Jonny was born the fourth child in a family of 7 children to Thomas and Puggie Jordan on April 17,1953.  He grew up in a house on Eleanor that was renowned to all as a major venue of social entertainment. The kids were beautiful and the parents were fun. Even the maid was funny. All of Jonny’s friends loved hanging out there.

Attending Isadore Newman School was pure pleasure to him. Jonny loved being in school. He was popular. He was an athlete. Being part of the basketball team was a dream come true. He was the sixth man and he relished his role coming off the bench to spell one of the starters who would go on to play in college. Clements, Inman, Garon, the Lapayeres. Their team would win the state title, and the experience cemented Jonny’s lifelong love of basketball. In his last few months during a visit to my house in Colorado, at age 65, he purchased a new net for my basketball goal so he and Michael could play their unending game of HORSE. He could still beat the youngster.

After Newman, he briefly attempted classes at Tulane, but was derailed by too much fun with the greek DeKEs, so he came up to LSU in the second semester of his freshman year.

I remember the first time that I laid eyes on him as he opened the door to Graham Hall, 2nd floor. You know how it is when you immediately recognize someone you should be friends with. His first words to me as I was headed out, “Do you know where Clay Craighead’s room is?” I turned around to bring him to the room across from mine, and in that room a lifetime bond among us was initiated.

The following year, Jonny and I helped set the record for the largest “streak” in the nation, running naked through the campus to the girls’ dorms. The next day the two of us appeared in a close up shot on the cover of the Daily Reveille. Today we would probably have to register as sex offenders for this stunt.

Jon really loved college. He was in no hurry and attended for 6 years before graduating. We were roommates my final year there, but he would also live with Bill Brooks and Liz Scoggin, Clay, Cedric Martin, and finally Bruce Oreck. While living with us, Jonny got his first real Job selling inflatable furniture, so of course our apartment was filled with this stuff. We would sit around at night on an inflated couch, chairs, and side tables, and when we awoke in the morning the apartment was littered with deflated red plastic furniture. This job did not last too long.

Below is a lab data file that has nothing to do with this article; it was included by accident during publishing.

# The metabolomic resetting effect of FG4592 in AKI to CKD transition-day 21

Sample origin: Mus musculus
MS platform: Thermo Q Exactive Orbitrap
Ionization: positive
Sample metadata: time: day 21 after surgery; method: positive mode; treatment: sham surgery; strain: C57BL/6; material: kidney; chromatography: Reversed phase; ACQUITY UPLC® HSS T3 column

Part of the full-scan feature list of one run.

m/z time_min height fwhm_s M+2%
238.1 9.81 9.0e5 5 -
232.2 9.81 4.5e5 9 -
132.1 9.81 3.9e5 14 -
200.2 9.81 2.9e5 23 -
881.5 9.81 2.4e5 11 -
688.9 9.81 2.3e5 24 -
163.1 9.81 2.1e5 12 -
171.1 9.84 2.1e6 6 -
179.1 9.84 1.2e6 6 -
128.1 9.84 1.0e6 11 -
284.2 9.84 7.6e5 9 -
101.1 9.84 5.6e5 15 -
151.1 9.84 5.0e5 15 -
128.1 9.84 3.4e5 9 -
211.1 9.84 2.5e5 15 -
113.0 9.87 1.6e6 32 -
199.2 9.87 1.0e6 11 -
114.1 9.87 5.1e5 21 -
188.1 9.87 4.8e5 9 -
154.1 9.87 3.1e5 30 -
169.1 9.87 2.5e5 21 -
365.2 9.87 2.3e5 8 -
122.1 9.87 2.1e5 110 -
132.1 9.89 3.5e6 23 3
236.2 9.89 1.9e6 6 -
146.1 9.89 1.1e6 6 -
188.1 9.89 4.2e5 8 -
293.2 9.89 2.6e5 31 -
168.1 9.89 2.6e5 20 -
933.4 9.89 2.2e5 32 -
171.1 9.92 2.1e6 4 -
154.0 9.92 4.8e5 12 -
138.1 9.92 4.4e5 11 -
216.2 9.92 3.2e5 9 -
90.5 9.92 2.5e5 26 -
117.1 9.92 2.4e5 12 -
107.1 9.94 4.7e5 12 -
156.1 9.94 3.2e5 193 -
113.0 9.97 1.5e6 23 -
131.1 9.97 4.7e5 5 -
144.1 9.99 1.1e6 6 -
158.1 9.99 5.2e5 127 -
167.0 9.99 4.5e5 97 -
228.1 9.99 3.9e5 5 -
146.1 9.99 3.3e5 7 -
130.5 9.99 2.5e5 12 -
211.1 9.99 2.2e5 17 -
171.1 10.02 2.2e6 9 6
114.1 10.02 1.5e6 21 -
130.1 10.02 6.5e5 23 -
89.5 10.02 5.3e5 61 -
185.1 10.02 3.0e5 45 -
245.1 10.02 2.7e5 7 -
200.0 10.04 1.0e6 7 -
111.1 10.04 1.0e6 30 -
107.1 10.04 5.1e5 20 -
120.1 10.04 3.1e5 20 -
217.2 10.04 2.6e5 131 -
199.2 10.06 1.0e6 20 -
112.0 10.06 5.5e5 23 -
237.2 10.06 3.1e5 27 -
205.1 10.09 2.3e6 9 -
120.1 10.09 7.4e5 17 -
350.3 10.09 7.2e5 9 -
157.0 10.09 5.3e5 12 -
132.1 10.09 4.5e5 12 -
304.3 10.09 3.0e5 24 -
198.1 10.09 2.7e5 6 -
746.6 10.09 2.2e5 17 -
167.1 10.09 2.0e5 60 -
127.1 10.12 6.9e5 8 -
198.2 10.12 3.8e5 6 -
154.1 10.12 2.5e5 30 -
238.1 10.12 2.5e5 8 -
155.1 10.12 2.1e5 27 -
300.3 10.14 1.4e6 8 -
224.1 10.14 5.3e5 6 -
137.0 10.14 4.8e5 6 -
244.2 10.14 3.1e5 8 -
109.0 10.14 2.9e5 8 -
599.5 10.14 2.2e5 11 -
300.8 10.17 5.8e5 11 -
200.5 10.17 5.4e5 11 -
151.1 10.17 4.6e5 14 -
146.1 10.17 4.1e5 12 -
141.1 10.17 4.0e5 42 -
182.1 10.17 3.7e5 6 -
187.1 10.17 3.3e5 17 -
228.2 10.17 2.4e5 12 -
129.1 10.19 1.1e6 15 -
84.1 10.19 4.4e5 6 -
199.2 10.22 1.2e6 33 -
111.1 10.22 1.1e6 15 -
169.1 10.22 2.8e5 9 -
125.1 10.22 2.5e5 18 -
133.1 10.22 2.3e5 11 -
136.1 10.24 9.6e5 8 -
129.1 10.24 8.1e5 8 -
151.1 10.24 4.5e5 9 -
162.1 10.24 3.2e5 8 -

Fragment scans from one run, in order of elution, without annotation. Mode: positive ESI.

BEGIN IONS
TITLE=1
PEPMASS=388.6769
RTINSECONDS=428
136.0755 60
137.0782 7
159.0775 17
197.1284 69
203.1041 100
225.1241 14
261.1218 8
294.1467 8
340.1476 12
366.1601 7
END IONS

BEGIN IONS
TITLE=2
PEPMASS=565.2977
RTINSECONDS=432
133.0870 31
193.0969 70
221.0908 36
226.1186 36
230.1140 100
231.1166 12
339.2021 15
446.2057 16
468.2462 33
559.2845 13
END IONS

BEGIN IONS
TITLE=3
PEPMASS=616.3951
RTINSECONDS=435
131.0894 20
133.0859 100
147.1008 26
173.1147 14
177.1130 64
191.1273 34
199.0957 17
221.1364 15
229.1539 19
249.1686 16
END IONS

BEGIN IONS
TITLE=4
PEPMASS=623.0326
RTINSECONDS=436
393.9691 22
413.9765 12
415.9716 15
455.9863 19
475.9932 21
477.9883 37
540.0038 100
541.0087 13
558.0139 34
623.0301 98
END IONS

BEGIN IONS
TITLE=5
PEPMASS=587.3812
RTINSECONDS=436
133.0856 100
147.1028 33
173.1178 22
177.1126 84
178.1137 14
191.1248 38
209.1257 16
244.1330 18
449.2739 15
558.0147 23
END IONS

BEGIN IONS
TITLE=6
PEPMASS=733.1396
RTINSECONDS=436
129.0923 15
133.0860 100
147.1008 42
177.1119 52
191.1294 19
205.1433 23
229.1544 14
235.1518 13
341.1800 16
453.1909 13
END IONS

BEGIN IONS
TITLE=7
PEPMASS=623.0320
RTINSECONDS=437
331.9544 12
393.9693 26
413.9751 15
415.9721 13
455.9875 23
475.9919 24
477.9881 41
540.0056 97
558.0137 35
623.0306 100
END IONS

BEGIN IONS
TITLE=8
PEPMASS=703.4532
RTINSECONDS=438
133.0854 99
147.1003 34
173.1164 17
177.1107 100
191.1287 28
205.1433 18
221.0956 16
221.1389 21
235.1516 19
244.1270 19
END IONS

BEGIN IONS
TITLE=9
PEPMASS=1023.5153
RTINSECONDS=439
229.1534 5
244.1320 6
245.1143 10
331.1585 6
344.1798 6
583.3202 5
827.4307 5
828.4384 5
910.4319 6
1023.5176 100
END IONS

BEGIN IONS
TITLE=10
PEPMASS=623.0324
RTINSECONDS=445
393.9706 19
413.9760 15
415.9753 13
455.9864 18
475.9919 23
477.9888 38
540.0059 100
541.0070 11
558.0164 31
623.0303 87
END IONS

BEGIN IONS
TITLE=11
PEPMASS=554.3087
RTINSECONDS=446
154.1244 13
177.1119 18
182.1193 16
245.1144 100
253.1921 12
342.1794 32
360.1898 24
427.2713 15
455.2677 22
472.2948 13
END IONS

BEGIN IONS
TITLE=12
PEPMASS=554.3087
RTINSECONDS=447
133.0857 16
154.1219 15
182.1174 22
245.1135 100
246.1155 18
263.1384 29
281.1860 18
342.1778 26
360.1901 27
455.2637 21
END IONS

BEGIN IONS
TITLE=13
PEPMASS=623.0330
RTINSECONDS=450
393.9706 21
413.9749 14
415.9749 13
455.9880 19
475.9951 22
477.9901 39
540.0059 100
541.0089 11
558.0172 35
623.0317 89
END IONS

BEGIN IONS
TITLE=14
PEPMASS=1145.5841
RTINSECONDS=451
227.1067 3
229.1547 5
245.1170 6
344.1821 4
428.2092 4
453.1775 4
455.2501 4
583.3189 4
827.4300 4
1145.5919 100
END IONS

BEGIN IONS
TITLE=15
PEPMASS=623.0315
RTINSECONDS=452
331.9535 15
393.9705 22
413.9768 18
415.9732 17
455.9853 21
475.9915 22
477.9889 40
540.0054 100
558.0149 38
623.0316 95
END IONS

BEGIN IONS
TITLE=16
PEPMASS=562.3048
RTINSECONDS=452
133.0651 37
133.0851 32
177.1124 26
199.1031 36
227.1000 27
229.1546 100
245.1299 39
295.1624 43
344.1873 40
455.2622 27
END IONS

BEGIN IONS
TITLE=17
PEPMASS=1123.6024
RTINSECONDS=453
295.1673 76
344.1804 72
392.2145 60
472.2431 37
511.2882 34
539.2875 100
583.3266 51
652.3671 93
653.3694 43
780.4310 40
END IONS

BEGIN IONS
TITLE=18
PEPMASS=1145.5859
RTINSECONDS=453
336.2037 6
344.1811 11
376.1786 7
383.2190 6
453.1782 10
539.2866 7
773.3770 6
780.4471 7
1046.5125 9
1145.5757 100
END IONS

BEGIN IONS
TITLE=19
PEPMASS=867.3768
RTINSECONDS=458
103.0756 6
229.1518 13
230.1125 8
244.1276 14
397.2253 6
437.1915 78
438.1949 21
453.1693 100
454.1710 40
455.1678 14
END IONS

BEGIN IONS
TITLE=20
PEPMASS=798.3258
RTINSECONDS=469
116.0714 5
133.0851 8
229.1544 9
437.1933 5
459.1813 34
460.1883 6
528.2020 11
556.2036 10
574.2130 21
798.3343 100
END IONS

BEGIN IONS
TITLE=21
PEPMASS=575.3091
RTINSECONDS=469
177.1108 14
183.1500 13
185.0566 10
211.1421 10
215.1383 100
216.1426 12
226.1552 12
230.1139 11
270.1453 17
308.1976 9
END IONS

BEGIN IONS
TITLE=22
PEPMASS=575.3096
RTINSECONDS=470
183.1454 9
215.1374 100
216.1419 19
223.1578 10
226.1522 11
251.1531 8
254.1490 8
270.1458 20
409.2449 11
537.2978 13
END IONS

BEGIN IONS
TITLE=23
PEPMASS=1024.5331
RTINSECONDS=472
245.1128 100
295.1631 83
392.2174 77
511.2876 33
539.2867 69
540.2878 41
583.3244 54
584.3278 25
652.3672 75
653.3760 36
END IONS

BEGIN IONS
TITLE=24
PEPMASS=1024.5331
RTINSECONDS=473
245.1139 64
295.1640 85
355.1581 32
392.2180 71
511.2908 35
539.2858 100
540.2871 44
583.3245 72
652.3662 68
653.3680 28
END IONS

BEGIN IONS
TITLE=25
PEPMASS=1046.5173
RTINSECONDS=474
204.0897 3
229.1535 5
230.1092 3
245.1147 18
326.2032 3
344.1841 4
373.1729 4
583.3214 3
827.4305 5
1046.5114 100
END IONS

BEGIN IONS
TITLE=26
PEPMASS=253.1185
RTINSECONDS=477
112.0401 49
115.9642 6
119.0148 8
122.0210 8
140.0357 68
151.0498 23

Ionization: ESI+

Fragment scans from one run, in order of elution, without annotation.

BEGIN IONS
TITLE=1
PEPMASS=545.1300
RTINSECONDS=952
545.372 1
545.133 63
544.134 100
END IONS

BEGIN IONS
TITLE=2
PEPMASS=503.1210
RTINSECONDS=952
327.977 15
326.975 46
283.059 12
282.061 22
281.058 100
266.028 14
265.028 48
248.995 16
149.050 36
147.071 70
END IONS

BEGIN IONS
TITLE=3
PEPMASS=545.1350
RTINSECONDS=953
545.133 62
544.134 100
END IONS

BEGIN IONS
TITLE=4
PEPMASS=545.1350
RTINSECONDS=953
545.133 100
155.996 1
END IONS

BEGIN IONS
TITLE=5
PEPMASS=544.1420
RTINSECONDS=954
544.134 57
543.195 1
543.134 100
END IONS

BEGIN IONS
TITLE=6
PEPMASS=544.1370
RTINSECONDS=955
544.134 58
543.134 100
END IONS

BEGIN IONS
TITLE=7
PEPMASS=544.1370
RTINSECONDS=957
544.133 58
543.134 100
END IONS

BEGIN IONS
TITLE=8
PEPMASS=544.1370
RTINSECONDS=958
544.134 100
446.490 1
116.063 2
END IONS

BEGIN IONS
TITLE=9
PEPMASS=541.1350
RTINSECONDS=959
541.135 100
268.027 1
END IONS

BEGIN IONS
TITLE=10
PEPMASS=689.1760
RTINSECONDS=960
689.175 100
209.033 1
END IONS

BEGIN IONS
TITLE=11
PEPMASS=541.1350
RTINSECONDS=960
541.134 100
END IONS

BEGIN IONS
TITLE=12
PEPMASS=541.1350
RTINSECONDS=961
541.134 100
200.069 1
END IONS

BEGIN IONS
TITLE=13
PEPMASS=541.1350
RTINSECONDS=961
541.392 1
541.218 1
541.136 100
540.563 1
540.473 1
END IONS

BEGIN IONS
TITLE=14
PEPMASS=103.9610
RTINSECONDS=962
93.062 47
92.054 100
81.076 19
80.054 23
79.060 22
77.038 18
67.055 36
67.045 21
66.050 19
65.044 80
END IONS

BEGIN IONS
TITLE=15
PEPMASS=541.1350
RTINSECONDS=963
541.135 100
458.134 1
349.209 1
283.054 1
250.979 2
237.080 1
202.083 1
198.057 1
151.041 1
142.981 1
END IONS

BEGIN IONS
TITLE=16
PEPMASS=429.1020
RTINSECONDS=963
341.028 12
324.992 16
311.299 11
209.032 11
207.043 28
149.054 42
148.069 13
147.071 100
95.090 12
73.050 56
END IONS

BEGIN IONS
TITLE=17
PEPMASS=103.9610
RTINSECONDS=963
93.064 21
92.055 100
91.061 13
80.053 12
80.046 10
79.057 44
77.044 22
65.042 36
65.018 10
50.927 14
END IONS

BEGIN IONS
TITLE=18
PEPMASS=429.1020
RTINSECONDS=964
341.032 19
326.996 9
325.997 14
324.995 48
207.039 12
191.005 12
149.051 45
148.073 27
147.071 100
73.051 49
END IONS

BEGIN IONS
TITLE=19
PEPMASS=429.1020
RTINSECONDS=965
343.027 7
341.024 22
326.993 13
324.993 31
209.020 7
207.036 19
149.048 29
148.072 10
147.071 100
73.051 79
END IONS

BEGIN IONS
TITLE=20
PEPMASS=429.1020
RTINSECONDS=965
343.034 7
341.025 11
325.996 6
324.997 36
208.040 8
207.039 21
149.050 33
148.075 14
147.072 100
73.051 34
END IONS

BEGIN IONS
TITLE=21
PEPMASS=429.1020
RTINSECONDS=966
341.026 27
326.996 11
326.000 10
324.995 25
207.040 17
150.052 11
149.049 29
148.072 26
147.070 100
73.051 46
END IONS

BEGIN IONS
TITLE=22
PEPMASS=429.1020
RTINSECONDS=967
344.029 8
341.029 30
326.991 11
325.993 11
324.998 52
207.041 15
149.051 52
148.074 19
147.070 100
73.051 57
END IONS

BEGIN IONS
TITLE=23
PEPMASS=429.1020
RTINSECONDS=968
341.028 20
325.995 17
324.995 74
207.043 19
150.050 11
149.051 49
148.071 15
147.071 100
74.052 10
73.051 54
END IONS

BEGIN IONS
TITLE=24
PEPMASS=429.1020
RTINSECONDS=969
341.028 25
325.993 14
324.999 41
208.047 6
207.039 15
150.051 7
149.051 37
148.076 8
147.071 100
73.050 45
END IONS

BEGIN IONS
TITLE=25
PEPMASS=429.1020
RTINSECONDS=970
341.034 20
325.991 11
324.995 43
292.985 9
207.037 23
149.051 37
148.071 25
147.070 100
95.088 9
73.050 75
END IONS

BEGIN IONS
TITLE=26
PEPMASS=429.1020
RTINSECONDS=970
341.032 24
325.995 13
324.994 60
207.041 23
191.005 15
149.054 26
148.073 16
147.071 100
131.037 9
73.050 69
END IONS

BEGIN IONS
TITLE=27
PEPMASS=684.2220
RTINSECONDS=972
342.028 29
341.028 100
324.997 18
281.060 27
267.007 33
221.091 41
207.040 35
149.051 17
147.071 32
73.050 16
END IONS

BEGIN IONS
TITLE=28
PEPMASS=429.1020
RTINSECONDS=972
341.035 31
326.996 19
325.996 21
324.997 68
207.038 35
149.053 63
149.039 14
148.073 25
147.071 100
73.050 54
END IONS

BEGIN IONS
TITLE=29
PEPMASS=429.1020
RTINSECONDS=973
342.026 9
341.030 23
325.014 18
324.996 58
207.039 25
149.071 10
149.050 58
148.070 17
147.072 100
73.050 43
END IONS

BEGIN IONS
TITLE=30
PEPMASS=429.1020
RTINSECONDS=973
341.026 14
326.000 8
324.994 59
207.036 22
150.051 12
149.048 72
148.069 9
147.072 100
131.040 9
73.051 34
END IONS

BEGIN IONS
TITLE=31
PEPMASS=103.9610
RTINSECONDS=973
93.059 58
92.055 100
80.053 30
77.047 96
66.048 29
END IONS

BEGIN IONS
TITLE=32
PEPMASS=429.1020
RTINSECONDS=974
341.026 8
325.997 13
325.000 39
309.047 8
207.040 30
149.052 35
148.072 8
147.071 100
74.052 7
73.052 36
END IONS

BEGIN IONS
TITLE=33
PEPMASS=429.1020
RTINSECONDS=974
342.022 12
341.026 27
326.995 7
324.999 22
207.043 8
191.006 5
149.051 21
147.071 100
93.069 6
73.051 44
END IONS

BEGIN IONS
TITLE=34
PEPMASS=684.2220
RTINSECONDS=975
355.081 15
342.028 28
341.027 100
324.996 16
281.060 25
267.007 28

With his Tom Sawyer, All American good looks and attitude, he dated the best looking women on campus, but would never divulge any information to us roomies who clamored for the salacious details.

One day after he had graduated, we took a mid-week holiday to go tubing on the Tchefuncte River, just the two of us. We became intoxicated early on, and were enjoying the sunshine and mild current on the river laying back with our butts sticking through the doughnut hole in the tubes. Jonny took off all of his clothes to get that “all over tan”, and we both drifted off to sleep. When I awoke, I was alone. In a mild panic, I searched and found Jonny about two hundred feet down river. There he was naked, unconscious in his tube beached on the shore. A small boy was approaching him with a long stick. He prodded what I am sure appeared to the boy to be a dead man with the stick, waking a startled JonBoy who immediately discovered that our clothes, that he was in charge of, were gone. All that remained were the short pants that I had on.

When we reached the take-out, Jonny was completely naked and full of mud, and there was only one pair of pants between us. Undaunted, he searched the trash and found a used green trash bag. Pulling the corners of the bag off for leg holes, he stepped into this dirty green “diaper” and hid in the bushes while I flagged down a pickup truck to bring us back to his car. Opening the truck door, I thanked the driver for stopping and asked if he minded taking one more passenger. Imagine his surprise when Jonny pops out from the bushes dressed only in a green trash bag after a day on the river. The driver made the guy wearing the green trash bag ride in the truck bed all the way back.

Through a connection from his sister Evelyn, Jon began working for Tom Hayden in his mill shop. Theirs was a close friendship and Jon began to learn about home renovation.

After a while, Bruce Oreck told him that he could be more than a mill shop worker, and his options were limited working in Tom’s shop, so he went to work for Service Engineering managing the service department.

Simultaneously, he worked on cars as a hobby—MG’s and Austin’s mostly. For my med school graduation in 1978—he gave me an early 70’s Toyota Corolla so I could get to work. The car literally looked like he pulled it from a junk yard. A tree had fallen on the roof right through the length of the car, and the indention was so deep that the driver could not see the passenger, but he had restored the engine, and I drove that car to work every day for a couple of years. Like JonBoy, it never failed me even once.

After about a year at Service Engineering, Bruce Oreck told him that he could be more and wasn’t getting anywhere working for Service Engineering, so Jon, recruited a crew and utilizing the skills he learned while at Tom’s, started working for Bruce doing some renovating. His first big renovation was on Meg and Fred’s house on Richmond Place.